The story has been told of how, when I was a little person, I wanted desperately to be a dinosaur. Someone said that I could be absolutely anything I wanted, and that was it, that was what I wanted. What I didn’t tell you was there was a time before that…when I wanted to be a star. (Not a movie star, not a pop star, but a real live twinkle twinkle little star)
Most people never meet their great grandparents. I was beyond blessed to get to spend the majority of my young life with my great grandmother. Ninny. That wasn’t her given name, but it might as well have been. We called her that, people at church called her that, and almost everyone at the hospital where she worked called her that. I don’t really know HOW she got that name, it was probably given by my mother close to 50 years ago, what mattered is that it WAS her name. And she was mine.
Hands weathered by time, a mind full of stories and memories of “the farm”, and a grilled cheese sandwich that would blow. your. mind. She was the whole package. And she loved Jesus. Deeply. Some of my earliest memories are of her. Before I could even read I knew all the words to “Amazing Grace”, “Tis So Sweet To Trust In Jesus”, and “The Solid Rock”. She talked to me often of hearts that were sick and in desperate need of someone to make them better. She often told me that Jesus was the One who could and would do it.
We worked in her garden often. Looked at the birds. She taught me to crochet. We would eat coffee ice cream until we felt sick. And she would scratch my back at night until I fell asleep. When I woke, I would find her in the living room recliner, bible open in her lap, cup of coffee sitting on the side table next to her. Most days I couldn’t tell if she was sleeping or not. I know now that these moments were times when she was settling her heart and begging Jesus to help her that day. I love her for this.
The years were full of camping every summer, Walton’s episodes before bed, Legos in her den, coffee ice cream by the quart, painting rocks we found in the garden, spearmint gum in the pews on Sunday mornings, fried chicken, and more scratched backs than I can count.
My freshman year in college Ninny had a heart attack. I remember getting the news at church. Collapsing in the hallway. Broken. She was the only tangible thing that held me together through my parents divorce. She was the one who, no matter what time of night, would answer my calls and pray over me. I found myself broken…because she was broken.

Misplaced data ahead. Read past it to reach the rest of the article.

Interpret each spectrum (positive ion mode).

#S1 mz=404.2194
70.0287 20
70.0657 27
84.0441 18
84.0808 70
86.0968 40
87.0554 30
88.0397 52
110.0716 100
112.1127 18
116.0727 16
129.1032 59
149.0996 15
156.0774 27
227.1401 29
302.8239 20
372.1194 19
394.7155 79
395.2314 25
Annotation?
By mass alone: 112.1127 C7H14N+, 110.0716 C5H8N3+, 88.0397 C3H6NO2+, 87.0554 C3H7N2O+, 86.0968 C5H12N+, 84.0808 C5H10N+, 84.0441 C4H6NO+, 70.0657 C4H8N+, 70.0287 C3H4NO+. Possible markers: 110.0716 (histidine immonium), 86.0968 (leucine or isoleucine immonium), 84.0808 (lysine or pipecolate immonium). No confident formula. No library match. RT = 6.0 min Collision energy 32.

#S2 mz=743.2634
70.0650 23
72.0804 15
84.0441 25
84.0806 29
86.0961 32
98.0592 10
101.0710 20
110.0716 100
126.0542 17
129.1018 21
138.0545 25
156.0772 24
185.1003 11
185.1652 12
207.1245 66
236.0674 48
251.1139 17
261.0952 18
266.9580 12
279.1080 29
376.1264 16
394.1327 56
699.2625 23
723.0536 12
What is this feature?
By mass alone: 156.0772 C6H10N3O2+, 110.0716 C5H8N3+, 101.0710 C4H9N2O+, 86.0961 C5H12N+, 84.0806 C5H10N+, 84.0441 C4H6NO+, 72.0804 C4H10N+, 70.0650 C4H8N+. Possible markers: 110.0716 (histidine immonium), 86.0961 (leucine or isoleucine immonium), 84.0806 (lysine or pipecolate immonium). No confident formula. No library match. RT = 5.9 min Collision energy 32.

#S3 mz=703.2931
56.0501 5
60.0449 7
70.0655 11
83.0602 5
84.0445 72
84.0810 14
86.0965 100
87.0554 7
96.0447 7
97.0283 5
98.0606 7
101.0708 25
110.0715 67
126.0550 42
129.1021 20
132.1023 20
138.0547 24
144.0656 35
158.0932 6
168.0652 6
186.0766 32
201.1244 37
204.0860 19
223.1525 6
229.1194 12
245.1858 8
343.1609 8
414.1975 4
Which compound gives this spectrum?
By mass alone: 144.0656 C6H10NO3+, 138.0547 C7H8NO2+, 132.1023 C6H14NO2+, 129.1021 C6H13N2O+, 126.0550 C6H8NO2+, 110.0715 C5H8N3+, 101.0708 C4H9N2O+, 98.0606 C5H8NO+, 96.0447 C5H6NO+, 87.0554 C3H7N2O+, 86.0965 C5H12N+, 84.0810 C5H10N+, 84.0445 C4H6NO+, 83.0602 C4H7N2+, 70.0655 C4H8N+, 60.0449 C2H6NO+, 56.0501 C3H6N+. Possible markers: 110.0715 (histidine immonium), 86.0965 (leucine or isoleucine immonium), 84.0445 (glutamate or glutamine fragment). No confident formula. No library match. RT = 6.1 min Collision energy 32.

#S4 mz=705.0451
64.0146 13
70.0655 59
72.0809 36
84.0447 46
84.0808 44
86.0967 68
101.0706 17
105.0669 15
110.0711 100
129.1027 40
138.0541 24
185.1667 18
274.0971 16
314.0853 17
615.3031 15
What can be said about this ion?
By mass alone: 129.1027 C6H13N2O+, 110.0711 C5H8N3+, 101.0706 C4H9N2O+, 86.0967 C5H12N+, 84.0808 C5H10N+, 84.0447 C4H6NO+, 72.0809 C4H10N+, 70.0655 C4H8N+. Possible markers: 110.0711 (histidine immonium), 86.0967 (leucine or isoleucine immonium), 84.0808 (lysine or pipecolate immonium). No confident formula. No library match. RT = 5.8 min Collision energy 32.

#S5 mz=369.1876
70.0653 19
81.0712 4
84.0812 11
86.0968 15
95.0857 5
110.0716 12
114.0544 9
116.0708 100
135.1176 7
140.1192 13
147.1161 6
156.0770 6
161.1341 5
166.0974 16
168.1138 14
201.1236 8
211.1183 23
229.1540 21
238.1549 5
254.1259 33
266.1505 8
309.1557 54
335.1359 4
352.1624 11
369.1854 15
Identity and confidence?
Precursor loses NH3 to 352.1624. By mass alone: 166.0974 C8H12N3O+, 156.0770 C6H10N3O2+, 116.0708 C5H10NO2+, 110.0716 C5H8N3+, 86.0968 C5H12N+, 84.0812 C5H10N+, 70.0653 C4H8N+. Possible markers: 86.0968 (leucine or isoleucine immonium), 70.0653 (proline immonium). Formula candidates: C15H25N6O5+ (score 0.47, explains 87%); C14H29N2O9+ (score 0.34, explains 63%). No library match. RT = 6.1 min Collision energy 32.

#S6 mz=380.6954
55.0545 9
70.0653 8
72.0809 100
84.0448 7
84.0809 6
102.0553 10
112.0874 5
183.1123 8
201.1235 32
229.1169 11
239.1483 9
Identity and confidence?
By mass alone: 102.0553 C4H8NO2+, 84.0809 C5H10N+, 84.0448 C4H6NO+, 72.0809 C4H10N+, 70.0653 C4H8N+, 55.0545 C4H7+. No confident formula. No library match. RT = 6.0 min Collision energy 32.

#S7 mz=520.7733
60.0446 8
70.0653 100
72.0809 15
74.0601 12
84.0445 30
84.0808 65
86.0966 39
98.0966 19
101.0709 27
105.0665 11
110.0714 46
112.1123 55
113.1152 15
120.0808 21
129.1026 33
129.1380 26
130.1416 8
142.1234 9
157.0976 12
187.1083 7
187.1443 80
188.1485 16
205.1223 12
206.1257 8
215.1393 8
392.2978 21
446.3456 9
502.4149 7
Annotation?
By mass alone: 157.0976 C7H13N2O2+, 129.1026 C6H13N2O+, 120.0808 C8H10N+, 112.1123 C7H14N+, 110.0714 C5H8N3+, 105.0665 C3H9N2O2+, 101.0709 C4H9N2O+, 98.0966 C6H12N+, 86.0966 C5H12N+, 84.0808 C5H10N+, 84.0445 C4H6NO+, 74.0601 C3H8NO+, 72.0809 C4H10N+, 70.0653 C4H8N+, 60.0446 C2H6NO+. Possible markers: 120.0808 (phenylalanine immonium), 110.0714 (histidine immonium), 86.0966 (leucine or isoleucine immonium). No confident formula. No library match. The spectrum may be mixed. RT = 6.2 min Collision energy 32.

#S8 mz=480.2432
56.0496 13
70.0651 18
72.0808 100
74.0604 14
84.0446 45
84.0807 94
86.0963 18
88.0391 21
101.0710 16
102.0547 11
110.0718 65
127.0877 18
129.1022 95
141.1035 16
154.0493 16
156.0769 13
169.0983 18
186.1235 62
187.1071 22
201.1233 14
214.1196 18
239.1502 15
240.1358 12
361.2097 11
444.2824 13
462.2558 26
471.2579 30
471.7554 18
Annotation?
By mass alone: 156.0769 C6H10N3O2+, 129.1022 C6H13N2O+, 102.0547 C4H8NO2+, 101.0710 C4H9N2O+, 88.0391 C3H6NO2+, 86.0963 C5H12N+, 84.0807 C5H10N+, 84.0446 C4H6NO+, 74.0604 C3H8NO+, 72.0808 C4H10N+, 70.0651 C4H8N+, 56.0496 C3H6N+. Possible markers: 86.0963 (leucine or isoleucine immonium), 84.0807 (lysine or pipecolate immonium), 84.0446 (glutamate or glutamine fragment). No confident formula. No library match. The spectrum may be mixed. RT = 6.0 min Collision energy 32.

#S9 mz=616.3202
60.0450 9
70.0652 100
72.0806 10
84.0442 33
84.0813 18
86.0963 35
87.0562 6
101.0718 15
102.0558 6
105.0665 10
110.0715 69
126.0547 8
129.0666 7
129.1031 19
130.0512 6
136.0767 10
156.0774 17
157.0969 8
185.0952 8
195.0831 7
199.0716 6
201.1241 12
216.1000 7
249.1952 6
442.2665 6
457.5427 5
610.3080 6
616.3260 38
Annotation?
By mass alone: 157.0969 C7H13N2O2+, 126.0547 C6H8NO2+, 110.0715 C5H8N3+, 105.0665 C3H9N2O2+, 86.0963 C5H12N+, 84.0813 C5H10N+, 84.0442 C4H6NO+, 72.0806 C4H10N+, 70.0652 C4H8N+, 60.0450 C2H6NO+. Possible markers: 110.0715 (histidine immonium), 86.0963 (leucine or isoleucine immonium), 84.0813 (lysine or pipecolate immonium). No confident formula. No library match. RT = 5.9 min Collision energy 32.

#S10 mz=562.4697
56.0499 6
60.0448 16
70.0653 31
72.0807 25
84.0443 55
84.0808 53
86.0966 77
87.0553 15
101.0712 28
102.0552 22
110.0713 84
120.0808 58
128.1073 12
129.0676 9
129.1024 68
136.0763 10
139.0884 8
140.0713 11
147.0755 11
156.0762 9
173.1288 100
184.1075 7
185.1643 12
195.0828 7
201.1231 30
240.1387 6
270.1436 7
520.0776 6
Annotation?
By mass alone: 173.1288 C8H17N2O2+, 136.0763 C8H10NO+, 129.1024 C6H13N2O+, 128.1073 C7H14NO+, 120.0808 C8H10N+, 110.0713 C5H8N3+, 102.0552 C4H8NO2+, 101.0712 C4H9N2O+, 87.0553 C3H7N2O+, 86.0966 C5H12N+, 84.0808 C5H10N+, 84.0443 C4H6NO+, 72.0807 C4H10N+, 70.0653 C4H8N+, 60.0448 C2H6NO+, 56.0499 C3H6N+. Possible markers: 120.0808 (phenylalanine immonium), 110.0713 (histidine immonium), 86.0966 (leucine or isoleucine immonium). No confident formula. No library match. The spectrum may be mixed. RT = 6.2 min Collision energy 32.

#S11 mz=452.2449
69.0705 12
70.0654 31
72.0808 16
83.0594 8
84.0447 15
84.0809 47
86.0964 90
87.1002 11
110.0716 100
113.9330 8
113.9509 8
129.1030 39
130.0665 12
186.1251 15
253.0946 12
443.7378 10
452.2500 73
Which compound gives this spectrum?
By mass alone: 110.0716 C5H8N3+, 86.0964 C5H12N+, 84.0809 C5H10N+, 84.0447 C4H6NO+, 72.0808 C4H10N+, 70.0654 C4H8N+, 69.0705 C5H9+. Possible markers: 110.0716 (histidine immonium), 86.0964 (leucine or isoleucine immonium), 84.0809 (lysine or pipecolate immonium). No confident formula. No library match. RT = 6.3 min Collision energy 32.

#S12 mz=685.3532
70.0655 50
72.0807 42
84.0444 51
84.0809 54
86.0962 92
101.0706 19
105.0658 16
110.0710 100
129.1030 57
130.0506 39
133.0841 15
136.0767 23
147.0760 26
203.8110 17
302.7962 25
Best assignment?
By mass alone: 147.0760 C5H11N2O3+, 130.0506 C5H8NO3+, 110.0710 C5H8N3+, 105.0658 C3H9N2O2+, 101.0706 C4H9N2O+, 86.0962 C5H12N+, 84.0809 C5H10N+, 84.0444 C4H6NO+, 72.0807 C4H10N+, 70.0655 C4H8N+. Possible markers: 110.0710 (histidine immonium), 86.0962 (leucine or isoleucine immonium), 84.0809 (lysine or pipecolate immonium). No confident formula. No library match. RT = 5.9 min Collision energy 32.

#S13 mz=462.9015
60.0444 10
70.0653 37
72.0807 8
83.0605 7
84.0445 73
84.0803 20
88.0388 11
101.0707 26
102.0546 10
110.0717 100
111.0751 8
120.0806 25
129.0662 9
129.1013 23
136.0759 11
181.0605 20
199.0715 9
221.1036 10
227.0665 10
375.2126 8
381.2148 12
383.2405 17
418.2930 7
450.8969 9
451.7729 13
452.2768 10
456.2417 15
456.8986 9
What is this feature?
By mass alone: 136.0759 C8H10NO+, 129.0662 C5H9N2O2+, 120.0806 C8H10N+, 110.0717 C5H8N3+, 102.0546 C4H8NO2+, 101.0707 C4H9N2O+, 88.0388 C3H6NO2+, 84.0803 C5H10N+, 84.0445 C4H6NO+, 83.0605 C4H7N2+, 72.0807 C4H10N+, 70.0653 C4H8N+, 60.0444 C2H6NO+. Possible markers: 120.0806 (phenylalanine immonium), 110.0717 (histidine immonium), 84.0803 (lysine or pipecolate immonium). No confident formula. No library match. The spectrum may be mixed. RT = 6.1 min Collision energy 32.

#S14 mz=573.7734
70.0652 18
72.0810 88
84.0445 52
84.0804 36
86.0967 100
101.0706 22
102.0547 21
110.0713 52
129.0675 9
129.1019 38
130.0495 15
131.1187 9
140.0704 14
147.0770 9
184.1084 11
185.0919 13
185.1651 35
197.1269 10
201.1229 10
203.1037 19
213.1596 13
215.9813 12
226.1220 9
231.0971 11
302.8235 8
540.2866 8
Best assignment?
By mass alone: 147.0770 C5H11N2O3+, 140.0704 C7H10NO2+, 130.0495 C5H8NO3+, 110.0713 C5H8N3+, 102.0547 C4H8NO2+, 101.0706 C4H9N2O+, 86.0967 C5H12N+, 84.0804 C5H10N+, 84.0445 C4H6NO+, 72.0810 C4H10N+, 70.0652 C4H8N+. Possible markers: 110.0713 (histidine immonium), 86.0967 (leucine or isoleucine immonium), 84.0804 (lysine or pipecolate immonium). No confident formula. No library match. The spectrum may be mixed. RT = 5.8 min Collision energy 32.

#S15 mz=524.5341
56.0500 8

This wasn’t the end, but it was the beginning of it. We found out not long after that the cancer was wrapping its filthy tentacles around every one of her major organs. Sucking the life out of her. I have never hated anything so much in my life. Why? Out of everyone in the world…WHY HER?! She had done nothing but walk with Jesus faithfully, love his people well, and proclaim truth louder than the lies. Why…
I didn’t want to go to the hospital. I didn’t want to see her hooked up to all those machines. I didn’t want to say goodbye. I didn’t know how.
She was dozing in and out. I was instructed to talk to her like normal. Tell her I love her. Just talk. This was Ninny…I didn’t know how else to talk to her.
Holding back sobs, I just talked to her. I told her about my day, what I was studying, the latest breaking on my car, and about this cute boy I was hanging out with. I think the last one got a little smile. She talked about having to get the laundry off the line and milk the cows. She told us, or whoever else was in that room, that someone needed to help get the flies out. My heart broke into a million pieces that day. She wasn’t there anymore. The drugs they were pumping into her body had reduced her to a pile of her own memories. She wasn’t here. In her mind she wasn’t even a mother, much less a great grand one. I decided I would leave the pieces of my heart on the sterile floor of that room, but I had to go. It was just too much.
I approached her bed. Grabbed her hand and held it like it would be the last. I ran my fingers over the veins protruding through her skin. I traced the lines that could tell stories for years. And I squeezed. Hard. I wanted her to come back to me. I wanted her to feel alive. I wanted her to know that I was there and that I loved her. I wanted her to have that small connection to the present. So I squeezed. Then I leaned in.
I kissed her cheek. Hugged her tight and placed my mouth directly over her ear so that my words would have less chance of escape.
“Ninny. I love you more than you will ever know. I have to go now, but I will be back. Just wait ’til I get back, ok? And Ninny? Remember that I. Love. You”
As I started to pull back she wouldn’t let go of my hand. She pulled me back down to her. The smell of hospital fresh in my nostrils. She placed her mouth directly over my ear…so that her words had less chance of escape. She was back from her incoherent ramblings…she was lucid again. She was my Ninny and in true Ninny form, when she had something to say, you listened.
“Alison…” deep breath.
She knew me. Knew who I was. Knew who she was in relation to me.
“Alison…no matter what happens, ok? You hear me? No matter what happens…I want you to forever remember that you have always been the stars in my eyes and I love you.”
Disease stole her voice the next day.
A week later it stole my Ninny.
Suppose I was a star after all. Just not the way I had planned.